Former Arenas of the Western Hockey League - Western Conference

WHL


Chilliwack Bruins

Chilliwack Coliseum (Prospera Centre)
Chilliwack, British Columbia
Former Home of the Chilliwack Bruins
Built 2004

Chilliwack Coliseum

Chilliwack Coliseum

What was then known as the Prospera Centre opened in the suburbs of Chilliwack in the fall of 2004, a gleaming new arena for the BCHL's Chiefs. The lure of a new arena in a major population centre couldn't be resisted by major junior hockey for long, and in 2006 the Chiefs left to make room for the WHL's Bruins, an expansion team created after a proposed move of the Tri-City Americans to Chilliwack fell through. The Bruins only lasted five seasons in Chilliwack before moving to Victoria to become the Royals, and the BCHL Chiefs returned shortly afterwards. The arena is very nice, spacious, airy, full of plastic seats and comfortable without being particularly interesting. There's no sign of the WHL anywhere in the building.

New Westminster Bruins

Queen's Park Arena
New Westminster, British Columbia
Former Home of the New Westminster Bruins
Built 1930

Queen's Park Arena

Queen's Park Arena

Queen's Park Arena in New Westminster, BC, is still going strong into its nineties with no sign of impending closure. The 1930-built relic is gorgeous, with wooden floors, old-style seats, and support columns still holding up the arena roof in the corners where a modern truss couldn't be rigged. The New Westminster Bruins were one of the powerhouses of the 1970's, and both iterations of the team played at the gorgeous old arena in a leafy, well-kept suburb of Vancouver. The arena is still home to the New Westminster Salmonbellies, one of Canada's leading lacrosse teams, and there is a display in the lobby about the Bruins' Memorial Cup winning team.

Seattle Thunderbirds

KeyArena
Seattle, Washington
Former Home of the Seattle Thunderbirds
Built 1962

Key Arena

KeyArena, formerly the Seattle Center Coliseum, is first and foremost a basketball arena that was the only home that the missed and lamented Seattle Supersonics ever had. Although built in 1962, the arena was given a $75-million renovation in 1994 that was supposed to ensure the long-term future of the NBA in town, yet a short 14 years later the team was uprooted in one of the great acts of sports villainy in history, right up there with the Dodgers leaving Brooklyn, the Jets leaving Winnipeg, and every time the Yankees play. Half a season later, the Thunderbirds also left, to their new, purpose-built arena in the southern Seattle suburb of Kent. While I never made it to a WHL game there, I've been told by more than one person that it wasn't a great experience, as the arena floor wasn't really big enough for hockey and the T-Birds never sold enough tickets to fill the place. KeyArena is today undergoing another massive renovation in hopes of luring the Supersonics back to Seattle.



Seattle Thunderbirds

Mercer Arena
Seattle, Washington
Former Home of the Seattle Thunderbirds
Built 1927
Demolished 2017

Mercer Arena

Mercer Arena is a part of the Seattle Center complex that also includes KeyArena. Mercer was built in 1927 and was home to the Thunderbirds alongside the KeyArena (then called the Seattle Center Coliseum) in a venue-splitting arrangement similar to the one that exists in Portland, from their arrival in the Emerald City in 1977 to 1994. It was a U-shaped seating facility that held about 4,000, and until the mid-80s (after the team was renamed the Seattle Thunderbirds from the Seattle Breakers), the end boards at the open end was topped not by glass, but by chain-link fencing. The T-Birds played big games at the Coliseum, and smaller ones at Mercer. In 1994 the city of Seattle announced a major renovation to the Coliseum, and so while the NBA's Seattle Supersonics relocated for a year to the larger Tacoma Dome and the massive Kingdome, the T-Birds played their full schedule at Mercer. When the 1995-96 season opened, the Thunderbirds moved permanently into the KeyArena. Mercer Arena was demolished in 2017, and the city is currently building an opera house on the site.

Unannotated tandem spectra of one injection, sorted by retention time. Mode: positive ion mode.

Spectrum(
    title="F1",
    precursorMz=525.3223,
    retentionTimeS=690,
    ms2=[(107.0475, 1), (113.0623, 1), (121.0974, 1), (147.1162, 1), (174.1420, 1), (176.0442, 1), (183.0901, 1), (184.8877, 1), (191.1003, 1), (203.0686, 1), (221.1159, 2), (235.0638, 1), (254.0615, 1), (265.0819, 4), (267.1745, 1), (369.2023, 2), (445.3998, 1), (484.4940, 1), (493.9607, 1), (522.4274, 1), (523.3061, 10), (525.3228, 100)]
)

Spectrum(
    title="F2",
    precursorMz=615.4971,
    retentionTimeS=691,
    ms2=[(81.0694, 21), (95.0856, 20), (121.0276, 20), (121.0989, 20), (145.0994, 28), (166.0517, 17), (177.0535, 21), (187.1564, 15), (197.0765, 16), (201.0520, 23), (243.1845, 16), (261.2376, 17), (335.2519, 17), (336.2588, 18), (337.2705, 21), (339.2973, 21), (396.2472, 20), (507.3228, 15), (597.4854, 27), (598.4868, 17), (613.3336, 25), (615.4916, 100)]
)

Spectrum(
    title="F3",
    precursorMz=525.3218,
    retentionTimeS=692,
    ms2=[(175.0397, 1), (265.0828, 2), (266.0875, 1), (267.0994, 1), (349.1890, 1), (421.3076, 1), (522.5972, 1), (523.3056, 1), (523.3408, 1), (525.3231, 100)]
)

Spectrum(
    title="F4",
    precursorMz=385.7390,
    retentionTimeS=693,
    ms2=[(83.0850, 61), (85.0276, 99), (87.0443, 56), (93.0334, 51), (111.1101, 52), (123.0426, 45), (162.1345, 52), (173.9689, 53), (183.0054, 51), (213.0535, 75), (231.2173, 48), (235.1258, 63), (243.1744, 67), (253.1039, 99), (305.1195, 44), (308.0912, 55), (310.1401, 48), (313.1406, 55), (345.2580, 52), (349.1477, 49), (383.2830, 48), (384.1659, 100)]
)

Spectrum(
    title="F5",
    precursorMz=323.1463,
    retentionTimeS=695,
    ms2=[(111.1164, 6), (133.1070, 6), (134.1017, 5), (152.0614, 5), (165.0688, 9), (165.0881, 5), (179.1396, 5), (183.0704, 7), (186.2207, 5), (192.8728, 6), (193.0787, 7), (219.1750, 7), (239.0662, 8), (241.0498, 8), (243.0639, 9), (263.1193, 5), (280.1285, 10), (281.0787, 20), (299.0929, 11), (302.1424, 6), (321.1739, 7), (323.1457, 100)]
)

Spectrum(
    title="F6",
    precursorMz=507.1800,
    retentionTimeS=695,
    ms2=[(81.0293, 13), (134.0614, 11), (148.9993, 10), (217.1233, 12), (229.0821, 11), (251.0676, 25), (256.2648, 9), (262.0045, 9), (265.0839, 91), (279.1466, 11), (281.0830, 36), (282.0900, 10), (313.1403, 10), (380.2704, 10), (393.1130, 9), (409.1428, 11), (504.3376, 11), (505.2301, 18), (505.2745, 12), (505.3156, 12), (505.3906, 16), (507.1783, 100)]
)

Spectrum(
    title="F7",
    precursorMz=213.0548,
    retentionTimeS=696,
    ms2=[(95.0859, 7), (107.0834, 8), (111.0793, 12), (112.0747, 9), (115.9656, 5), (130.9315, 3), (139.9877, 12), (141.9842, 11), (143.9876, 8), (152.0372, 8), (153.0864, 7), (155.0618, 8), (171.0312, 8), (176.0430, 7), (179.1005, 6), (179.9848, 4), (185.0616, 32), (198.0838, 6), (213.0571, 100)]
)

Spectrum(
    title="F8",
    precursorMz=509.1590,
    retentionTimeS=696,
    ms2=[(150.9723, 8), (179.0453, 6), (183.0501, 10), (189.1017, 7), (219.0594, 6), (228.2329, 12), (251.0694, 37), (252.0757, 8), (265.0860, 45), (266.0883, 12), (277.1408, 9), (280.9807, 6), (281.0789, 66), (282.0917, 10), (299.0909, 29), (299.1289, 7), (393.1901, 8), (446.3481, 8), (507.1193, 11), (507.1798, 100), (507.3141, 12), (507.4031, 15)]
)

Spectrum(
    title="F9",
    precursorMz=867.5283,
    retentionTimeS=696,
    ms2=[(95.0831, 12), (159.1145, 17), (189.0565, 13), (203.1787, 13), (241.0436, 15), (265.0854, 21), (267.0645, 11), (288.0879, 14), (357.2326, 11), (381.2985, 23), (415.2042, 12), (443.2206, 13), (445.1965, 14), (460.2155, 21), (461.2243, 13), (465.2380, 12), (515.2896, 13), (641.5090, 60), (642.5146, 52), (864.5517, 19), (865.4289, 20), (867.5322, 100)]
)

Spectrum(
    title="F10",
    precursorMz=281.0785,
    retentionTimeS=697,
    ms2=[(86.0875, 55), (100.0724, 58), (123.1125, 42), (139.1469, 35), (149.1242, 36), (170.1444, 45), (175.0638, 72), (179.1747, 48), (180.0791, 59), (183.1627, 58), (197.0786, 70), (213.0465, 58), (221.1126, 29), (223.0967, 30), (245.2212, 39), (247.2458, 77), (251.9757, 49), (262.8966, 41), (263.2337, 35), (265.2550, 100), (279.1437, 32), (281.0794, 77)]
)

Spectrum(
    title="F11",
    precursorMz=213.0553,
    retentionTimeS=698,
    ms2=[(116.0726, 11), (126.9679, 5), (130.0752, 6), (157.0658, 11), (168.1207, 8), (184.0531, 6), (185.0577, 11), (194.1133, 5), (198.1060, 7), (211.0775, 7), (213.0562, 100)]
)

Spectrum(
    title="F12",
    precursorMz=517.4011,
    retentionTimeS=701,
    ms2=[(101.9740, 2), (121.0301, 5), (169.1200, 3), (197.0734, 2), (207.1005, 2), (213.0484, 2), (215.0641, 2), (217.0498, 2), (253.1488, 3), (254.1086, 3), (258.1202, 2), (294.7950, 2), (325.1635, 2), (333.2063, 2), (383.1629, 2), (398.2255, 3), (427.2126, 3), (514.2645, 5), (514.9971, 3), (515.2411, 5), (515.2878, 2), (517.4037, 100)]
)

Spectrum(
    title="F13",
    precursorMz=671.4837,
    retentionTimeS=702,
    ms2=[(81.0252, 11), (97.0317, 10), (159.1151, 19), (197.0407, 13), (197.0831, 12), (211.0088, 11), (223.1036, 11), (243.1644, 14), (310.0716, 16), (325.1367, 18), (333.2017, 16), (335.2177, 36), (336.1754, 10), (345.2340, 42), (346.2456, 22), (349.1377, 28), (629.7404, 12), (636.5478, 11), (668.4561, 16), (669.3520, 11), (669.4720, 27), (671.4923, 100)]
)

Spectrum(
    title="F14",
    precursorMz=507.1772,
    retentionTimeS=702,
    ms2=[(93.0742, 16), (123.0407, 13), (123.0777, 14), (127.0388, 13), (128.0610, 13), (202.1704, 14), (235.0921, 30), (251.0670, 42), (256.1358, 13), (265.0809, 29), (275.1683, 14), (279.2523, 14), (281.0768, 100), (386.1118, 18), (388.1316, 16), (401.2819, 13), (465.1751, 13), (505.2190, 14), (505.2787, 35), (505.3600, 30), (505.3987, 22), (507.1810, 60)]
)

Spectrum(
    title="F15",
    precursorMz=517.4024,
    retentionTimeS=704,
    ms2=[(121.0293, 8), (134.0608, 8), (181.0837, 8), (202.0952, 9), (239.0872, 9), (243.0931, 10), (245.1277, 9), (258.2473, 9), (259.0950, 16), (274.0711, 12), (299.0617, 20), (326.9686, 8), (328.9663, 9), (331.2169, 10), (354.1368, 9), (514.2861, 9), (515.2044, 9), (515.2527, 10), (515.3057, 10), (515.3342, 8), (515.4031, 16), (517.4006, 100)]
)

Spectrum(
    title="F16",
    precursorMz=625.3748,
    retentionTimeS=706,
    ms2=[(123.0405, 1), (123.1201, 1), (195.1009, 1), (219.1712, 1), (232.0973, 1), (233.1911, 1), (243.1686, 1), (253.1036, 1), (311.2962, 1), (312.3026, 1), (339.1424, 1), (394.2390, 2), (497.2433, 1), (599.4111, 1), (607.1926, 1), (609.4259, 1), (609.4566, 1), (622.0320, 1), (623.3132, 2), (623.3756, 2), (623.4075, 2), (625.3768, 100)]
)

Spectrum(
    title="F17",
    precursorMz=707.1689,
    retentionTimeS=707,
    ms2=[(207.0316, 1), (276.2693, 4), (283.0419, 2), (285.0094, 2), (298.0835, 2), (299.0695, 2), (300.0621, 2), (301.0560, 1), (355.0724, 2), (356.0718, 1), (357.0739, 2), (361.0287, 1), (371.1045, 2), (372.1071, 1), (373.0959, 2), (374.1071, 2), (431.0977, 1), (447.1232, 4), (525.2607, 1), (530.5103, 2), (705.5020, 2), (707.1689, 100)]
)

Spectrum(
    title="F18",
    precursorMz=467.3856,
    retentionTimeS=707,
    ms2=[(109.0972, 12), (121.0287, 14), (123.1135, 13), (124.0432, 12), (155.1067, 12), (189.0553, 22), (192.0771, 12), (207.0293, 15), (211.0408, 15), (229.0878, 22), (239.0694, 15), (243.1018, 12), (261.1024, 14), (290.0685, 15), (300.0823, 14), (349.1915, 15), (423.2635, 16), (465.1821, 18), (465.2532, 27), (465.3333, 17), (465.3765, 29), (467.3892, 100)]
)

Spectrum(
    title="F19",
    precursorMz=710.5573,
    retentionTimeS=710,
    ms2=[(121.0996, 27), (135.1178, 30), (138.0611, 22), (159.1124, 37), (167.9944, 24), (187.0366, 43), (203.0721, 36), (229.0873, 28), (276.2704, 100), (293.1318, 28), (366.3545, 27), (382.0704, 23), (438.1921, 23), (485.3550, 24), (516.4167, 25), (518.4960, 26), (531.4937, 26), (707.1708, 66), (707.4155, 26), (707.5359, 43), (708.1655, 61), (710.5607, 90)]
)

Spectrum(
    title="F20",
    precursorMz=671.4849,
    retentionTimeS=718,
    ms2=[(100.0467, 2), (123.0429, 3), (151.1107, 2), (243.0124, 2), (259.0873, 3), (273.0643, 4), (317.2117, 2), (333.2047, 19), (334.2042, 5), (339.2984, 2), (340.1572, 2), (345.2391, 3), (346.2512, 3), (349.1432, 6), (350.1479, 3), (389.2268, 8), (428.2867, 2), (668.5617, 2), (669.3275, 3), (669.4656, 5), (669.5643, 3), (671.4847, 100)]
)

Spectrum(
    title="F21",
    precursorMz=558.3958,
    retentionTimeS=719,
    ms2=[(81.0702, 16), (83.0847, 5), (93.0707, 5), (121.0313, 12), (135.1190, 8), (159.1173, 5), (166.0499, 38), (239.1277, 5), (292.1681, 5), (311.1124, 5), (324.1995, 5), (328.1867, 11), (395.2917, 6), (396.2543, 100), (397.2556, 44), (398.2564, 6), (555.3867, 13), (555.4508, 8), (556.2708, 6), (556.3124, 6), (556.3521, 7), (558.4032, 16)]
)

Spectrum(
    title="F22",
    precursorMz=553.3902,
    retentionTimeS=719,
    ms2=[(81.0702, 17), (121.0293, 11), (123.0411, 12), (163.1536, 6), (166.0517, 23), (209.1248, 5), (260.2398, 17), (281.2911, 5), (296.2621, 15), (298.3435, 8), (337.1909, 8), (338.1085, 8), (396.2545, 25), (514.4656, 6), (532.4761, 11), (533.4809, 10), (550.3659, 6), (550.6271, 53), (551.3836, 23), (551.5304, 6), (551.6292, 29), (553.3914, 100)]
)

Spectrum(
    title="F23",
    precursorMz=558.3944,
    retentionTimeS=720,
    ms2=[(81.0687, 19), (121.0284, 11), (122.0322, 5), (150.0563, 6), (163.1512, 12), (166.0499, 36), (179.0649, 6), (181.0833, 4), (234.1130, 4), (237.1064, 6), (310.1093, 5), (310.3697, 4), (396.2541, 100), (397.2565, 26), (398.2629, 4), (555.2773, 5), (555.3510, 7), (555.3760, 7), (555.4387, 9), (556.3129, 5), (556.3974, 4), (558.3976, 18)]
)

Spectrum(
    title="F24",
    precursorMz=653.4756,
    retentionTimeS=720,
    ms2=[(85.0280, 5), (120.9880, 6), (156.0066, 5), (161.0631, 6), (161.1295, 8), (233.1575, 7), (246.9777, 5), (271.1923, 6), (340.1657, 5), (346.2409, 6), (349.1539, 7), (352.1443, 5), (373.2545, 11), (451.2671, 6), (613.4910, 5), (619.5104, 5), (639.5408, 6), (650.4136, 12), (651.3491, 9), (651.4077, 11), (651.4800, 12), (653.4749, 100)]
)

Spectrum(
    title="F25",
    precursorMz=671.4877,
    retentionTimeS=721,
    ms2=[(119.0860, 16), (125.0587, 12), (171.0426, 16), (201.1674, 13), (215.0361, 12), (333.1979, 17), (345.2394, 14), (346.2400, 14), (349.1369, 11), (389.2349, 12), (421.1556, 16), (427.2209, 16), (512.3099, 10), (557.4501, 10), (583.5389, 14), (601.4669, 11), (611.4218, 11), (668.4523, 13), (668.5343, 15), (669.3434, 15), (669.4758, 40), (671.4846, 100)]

Tacoma Rockets

Tacoma Dome
Tacoma, Washington
Former Home of the Tacoma Rockets
Built 1983

Tacoma Dome

The Tacoma Dome is a geodesic dome in the southern Puget Sound city of Tacoma. Designed by the legendary Buckminster Fuller, the dome seats an improbable 17,000 people for hockey. It was home to the expansion Tacoma Rockets from 1991 to 1995, before common sense prevailed and the team was moved from their geodesic home to Kelowna.

Ray Marcham says: The Tacoma Dome is the ultimate multi-purpose arena - and, frankly, not good for any sport. It hosts American football, soccer, basketball, hockey and indoor soccer. The side seats for Rockets games were horrible - the pitch was too shallow. The "front row" of seats were still 50 feet away from the ice, and the arena floor was the main concourse. There were four rows of temp seats set up along the boards to try and give it a "real" hockey feel, but it didn't work. There are no corner seats, as the seating is much like an old-style English football stadium. Except when Tacoma played Seattle, they didn't draw well. There was a reason they went to Kelowna as fast as they could.



Vancouver Giants

Pacific Coliseum
Vancouver, BC
Former Home of the Vancouver Giants
Built 1968

Pacific Coliseum

Once home to the Vancouver Canucks, the Pacific Coliseum on the PNE Grounds in east Vancouver is still defiantly open and hosting hockey. I had been looking forward to coming to a Giants game here for, well, forever, but a few years back the Giants elected to save on their leasing costs and moved out to the Langley Events Centre. That said, in some senses this could still be considered a "current" building, as the Giants still do play here on occasion.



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